The elephant gambit
The elephant gambit is one of those weird openings that makes you wonder what is going inside your opponent’s head. However, is also a very tricky line if you don’t know how to play it with white.
The elephant gambit is an opening that black can choose to go against the king’s pawn by white. It actually involves a really logical move following the principles of chess in complete stoicism.
The problem is that as it accomplishes some principles, it breaks others, so things become a little complicated. There are very few games with this opening, and this line could be considered refuted.
Just like other weird openings like the Sodium attack, despite having a good intention, the idea is really bad. You should really think twice before playing the elephant attack against someone unless you are trolling.
It doesn’t mean that isn’t playable, it means that if white knows how to play properly he can get an advantage quickly. If you want to get to know this interesting weapon against white’s king pawn read this post until the end.
Mainlines of the elephant gambit
To enter the elephant gambit the following moves have to appear:
And we are in the elephant gambit. As we have said, one of the opening principles states that we must challenge our opponent’s central pawns.
But in this case, black simply doesn’t have enough development to take advantage out of this pawn break. Actually, another principle states that if you have a development advantage, opening the position should be in your favor.
So you are going against another opening principle of chess too, the game may continue in two ways, depending on what white chooses:
Playing exd5 is one of the most common things, and white here simply takes the central pawn, taking the advantage that black is offering. The game could continue with:
And white are better but have to invest some time to develop correctly.
There is something important about the elephant gambit: You must not try to hold onto the e4 pawn, if you try to desperately defend it things are going to be really bad for you.
That pawn is practically lost, and this is one of the reasons why the opening can’t be considered as more as a blunder. If there was a real way to maintain the e4 pawn there it would be a whole different story, but move 4.Qe2 is too strong pinning the pawn to the king.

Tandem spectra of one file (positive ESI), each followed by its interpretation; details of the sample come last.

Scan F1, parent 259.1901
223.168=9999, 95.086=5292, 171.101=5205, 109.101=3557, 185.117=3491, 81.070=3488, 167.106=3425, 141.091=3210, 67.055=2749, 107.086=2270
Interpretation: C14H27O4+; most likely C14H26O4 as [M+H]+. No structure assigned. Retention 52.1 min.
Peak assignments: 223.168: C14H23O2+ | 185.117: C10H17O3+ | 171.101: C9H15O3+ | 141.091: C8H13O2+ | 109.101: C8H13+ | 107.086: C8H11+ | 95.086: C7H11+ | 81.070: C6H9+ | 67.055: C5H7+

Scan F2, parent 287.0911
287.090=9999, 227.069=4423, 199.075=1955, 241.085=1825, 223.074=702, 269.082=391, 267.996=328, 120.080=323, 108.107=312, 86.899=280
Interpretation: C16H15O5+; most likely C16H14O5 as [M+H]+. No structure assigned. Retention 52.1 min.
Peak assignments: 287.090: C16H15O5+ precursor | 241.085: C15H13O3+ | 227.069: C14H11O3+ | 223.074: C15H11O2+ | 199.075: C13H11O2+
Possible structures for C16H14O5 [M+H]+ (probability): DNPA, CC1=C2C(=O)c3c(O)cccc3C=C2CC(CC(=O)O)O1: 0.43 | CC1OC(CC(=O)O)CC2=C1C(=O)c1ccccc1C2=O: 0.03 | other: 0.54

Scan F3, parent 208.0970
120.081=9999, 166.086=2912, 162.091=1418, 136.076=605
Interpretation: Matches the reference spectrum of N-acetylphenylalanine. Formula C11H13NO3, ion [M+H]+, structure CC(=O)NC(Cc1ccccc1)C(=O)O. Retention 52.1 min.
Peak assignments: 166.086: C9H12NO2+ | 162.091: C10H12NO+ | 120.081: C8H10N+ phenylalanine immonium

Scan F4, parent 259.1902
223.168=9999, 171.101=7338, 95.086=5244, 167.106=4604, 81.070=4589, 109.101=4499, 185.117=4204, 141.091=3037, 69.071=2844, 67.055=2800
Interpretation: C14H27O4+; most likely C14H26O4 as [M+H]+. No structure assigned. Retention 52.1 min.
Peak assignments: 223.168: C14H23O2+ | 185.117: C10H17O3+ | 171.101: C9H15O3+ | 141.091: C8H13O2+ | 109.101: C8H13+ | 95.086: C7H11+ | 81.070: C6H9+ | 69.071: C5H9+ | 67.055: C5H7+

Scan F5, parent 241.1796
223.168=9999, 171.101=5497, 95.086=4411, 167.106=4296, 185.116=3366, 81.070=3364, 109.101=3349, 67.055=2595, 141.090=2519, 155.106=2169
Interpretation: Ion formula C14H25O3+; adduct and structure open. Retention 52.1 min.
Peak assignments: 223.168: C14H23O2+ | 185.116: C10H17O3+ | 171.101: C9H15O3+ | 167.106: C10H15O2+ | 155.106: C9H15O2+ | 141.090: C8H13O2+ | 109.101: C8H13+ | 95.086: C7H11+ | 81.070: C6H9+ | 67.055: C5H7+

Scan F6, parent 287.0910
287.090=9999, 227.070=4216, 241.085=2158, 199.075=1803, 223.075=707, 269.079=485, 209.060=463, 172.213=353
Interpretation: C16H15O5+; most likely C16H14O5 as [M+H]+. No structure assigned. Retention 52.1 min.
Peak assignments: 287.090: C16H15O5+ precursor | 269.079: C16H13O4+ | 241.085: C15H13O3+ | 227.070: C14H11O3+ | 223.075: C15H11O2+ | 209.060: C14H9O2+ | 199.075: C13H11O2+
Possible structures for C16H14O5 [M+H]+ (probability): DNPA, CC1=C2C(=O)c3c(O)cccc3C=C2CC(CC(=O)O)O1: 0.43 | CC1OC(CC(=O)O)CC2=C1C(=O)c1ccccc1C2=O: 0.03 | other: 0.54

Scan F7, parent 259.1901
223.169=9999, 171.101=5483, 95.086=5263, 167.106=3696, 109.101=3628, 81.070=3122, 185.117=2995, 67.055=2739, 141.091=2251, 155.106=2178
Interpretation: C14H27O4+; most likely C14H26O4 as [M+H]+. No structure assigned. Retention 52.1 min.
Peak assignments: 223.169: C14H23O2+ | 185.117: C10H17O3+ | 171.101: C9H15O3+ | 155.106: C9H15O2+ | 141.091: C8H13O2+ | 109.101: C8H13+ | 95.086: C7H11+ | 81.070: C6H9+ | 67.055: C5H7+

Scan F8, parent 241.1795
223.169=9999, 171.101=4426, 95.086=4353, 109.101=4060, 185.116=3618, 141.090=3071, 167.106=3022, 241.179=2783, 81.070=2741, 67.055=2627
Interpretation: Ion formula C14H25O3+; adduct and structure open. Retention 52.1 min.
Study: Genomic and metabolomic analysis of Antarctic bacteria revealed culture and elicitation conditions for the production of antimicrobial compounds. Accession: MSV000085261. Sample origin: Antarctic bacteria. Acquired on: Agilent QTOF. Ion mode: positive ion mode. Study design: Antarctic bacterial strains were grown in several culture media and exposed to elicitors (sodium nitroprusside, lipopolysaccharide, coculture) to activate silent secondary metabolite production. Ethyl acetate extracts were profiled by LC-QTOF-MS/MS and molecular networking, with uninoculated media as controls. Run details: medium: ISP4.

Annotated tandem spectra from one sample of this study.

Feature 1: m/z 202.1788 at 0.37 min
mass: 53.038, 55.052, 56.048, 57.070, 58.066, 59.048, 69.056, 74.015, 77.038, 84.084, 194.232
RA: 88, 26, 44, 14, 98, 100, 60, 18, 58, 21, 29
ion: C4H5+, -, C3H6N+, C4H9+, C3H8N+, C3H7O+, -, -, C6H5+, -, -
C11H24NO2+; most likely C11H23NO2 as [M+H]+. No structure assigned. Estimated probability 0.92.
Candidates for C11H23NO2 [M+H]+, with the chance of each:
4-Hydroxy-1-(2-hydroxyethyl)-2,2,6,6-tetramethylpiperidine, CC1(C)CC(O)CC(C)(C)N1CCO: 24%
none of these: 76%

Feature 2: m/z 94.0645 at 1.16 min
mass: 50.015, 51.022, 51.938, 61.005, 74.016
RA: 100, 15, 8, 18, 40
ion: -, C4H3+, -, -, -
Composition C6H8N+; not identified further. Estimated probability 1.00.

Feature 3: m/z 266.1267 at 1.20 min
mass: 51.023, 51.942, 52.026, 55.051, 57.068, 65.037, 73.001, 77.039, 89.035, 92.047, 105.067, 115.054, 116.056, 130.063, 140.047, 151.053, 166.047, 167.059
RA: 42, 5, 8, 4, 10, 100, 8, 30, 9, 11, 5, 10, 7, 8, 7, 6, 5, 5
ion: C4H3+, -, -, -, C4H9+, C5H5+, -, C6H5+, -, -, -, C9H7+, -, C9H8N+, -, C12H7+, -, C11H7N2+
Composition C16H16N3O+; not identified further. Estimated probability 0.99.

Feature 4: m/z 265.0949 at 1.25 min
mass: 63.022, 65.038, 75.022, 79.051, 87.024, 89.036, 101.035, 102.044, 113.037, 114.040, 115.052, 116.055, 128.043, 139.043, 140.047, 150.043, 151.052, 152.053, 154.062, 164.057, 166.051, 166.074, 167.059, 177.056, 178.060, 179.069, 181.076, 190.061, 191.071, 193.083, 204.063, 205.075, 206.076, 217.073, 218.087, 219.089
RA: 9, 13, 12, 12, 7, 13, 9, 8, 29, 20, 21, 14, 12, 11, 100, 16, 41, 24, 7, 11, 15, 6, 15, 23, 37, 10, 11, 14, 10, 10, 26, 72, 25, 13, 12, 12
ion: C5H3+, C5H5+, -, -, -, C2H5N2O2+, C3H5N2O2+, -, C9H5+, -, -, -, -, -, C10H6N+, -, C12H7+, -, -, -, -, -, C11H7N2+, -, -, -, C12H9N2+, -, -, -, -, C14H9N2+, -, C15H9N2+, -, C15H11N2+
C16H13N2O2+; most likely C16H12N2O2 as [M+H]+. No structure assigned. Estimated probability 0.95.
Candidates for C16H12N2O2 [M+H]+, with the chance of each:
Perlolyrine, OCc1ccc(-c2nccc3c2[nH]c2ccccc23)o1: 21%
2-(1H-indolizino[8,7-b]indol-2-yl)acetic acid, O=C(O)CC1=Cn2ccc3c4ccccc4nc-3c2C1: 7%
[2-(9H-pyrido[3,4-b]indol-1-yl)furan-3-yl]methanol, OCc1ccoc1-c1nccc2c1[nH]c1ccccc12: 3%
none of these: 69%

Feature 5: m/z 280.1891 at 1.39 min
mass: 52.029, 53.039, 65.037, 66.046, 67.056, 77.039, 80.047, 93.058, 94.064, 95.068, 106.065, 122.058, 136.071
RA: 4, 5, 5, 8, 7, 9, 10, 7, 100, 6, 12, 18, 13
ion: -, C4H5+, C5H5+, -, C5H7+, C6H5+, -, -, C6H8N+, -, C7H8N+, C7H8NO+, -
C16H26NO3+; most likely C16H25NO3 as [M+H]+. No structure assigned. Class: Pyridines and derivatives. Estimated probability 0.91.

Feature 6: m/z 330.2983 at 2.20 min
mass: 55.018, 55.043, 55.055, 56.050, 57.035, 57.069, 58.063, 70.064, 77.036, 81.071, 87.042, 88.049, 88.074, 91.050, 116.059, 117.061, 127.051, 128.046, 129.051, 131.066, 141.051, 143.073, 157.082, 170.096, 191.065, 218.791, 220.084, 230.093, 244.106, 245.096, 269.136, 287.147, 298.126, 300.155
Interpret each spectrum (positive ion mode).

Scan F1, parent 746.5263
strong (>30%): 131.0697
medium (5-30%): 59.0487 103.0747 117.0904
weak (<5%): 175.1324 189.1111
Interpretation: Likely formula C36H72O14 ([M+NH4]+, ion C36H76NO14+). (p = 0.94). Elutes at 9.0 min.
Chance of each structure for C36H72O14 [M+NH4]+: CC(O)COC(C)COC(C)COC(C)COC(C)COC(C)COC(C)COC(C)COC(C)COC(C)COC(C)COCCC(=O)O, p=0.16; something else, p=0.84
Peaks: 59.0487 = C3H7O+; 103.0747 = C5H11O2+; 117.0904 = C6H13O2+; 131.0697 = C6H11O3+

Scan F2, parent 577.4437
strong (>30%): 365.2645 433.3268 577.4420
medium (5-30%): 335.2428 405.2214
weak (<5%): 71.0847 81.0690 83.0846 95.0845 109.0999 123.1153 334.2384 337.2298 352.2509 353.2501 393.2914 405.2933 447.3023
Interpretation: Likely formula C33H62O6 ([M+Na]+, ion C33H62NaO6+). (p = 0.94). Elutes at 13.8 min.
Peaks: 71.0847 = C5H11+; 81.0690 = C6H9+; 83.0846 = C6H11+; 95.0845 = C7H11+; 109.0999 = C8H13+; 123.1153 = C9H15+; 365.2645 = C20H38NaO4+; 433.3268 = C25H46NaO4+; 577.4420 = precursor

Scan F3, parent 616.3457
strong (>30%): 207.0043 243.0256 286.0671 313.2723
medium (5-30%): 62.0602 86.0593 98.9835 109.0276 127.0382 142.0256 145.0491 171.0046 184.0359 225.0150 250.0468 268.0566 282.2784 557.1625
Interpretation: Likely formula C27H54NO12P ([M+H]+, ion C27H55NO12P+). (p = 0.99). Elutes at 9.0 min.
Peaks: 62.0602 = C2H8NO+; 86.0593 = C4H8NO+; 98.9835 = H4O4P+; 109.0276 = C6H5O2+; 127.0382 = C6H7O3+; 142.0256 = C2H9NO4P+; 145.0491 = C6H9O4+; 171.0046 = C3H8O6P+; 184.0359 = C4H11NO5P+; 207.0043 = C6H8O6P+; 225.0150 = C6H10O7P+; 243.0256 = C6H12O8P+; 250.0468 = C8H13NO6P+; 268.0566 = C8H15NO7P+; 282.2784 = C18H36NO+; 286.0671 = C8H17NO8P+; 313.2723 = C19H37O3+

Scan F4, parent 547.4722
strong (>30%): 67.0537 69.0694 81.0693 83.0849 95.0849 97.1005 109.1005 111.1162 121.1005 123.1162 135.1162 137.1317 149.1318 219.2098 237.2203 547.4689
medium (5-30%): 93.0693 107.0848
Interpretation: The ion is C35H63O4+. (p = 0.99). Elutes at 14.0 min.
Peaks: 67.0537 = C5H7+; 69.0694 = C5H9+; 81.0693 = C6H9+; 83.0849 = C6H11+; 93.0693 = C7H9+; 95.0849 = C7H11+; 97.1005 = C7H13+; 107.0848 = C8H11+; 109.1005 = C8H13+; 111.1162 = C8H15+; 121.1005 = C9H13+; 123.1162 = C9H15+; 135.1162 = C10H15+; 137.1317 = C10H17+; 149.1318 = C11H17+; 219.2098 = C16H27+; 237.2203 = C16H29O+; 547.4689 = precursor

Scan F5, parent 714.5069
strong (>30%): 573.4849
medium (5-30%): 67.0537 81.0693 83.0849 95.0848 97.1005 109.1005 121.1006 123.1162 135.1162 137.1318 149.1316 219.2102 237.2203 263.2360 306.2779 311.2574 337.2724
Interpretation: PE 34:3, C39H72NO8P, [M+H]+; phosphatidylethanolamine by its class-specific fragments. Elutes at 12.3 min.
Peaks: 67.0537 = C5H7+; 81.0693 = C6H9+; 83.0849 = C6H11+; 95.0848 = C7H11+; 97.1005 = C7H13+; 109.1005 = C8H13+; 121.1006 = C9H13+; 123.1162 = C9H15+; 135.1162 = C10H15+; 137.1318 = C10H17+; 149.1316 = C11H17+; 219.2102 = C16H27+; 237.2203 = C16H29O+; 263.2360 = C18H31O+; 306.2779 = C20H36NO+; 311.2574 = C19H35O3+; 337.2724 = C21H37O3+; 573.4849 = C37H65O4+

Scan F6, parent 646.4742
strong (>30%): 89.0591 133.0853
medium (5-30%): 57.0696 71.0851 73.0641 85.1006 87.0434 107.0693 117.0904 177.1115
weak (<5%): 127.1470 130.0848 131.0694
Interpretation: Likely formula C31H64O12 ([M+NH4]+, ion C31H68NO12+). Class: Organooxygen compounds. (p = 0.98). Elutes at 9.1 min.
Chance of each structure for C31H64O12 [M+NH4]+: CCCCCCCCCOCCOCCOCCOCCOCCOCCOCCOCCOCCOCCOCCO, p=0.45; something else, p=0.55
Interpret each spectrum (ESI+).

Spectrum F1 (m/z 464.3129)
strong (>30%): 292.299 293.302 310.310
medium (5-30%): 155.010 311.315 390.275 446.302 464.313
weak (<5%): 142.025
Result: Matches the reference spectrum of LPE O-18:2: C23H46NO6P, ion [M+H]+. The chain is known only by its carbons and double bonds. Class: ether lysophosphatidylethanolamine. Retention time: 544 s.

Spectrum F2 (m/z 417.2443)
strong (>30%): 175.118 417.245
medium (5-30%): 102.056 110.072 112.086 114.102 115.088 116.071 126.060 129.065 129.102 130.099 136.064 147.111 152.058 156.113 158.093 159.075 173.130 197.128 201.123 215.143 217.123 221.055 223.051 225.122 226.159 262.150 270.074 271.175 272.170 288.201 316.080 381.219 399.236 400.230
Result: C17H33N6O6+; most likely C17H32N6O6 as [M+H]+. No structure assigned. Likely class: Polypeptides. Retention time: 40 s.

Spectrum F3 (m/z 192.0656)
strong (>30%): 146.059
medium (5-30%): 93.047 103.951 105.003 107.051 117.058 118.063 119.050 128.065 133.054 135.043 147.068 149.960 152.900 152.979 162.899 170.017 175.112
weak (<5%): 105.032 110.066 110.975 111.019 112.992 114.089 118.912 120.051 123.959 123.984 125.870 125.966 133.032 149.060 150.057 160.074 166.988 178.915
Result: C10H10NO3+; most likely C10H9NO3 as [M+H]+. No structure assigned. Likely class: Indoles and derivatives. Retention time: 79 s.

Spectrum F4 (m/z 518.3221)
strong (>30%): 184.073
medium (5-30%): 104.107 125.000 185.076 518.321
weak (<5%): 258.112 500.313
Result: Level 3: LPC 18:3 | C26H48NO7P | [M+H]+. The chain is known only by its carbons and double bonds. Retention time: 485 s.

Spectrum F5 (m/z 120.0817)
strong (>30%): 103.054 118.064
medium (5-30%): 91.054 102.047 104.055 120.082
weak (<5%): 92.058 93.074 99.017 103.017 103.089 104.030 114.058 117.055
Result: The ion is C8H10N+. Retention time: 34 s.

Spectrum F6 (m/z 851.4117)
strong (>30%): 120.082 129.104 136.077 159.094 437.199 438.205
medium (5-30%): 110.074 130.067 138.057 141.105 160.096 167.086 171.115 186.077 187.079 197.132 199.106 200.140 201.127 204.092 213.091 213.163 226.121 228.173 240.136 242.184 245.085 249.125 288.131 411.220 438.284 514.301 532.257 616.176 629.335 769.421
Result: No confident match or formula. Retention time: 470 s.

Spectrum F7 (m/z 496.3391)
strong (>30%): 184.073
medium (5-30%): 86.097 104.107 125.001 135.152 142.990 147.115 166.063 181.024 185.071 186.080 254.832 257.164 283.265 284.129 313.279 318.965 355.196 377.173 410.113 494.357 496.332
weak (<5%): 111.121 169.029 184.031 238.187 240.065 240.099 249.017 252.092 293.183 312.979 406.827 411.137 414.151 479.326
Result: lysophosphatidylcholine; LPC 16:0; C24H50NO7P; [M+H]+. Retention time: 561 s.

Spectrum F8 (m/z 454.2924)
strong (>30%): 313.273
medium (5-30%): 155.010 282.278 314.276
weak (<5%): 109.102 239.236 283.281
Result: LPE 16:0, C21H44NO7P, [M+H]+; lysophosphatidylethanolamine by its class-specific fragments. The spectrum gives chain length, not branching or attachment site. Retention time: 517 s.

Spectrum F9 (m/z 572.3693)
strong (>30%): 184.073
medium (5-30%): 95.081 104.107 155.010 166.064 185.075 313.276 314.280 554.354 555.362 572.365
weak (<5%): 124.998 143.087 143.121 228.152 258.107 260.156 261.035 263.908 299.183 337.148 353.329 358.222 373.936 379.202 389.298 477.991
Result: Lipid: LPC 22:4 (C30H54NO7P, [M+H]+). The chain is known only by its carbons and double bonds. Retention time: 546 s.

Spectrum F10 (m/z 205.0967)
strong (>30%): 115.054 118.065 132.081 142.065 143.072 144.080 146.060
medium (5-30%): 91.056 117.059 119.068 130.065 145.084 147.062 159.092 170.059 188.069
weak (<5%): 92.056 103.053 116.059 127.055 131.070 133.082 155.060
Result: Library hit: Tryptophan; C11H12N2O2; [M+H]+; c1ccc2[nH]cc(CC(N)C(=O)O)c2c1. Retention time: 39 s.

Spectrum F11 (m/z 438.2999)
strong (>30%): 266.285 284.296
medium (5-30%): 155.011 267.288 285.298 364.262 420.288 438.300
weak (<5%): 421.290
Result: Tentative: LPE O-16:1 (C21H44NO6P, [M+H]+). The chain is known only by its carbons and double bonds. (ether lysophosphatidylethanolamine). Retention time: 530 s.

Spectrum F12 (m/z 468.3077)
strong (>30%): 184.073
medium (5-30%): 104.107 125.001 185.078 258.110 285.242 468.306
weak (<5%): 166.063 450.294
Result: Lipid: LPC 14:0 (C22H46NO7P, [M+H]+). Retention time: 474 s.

Now, if our opponent plays the interesting Nxe5 still has an important advantage, but that advantage is simply better with exd5. However, it doesn’t mean that white doesn’t have strong lines here, for example:
And white have a strong center and a very promising position.
Plans and ideas of the elephant gambit
The elephant gambit has the idea of destroying white’s center very early on in the game. Even if you have to gambit a pawn, you leave white with absolutely no center, which is something that we can’t deny.
Even if it’s true that white still has some problems to develop, black doesn’t have a little development. This makes it really hard to take some advantage of black, white’s development may become dangerous if you play incorrectly.
We don’t recommend anyone playing this opening, even if it does achieve some things from the psychological point of view, the elephant gambit is really dubious. If you want to play like this in a different opening and better conditions, you should learn the Marshall Gambit in the Spanish opening.
And what happens is that the opening doesn’t quite achieve the objective. Even though white is unable to take the center with the pawns, white still can control it with the pieces.
Make sure to use this opening against someone new to chess, if you want to stand real chances.
Sample games of the elephant gambit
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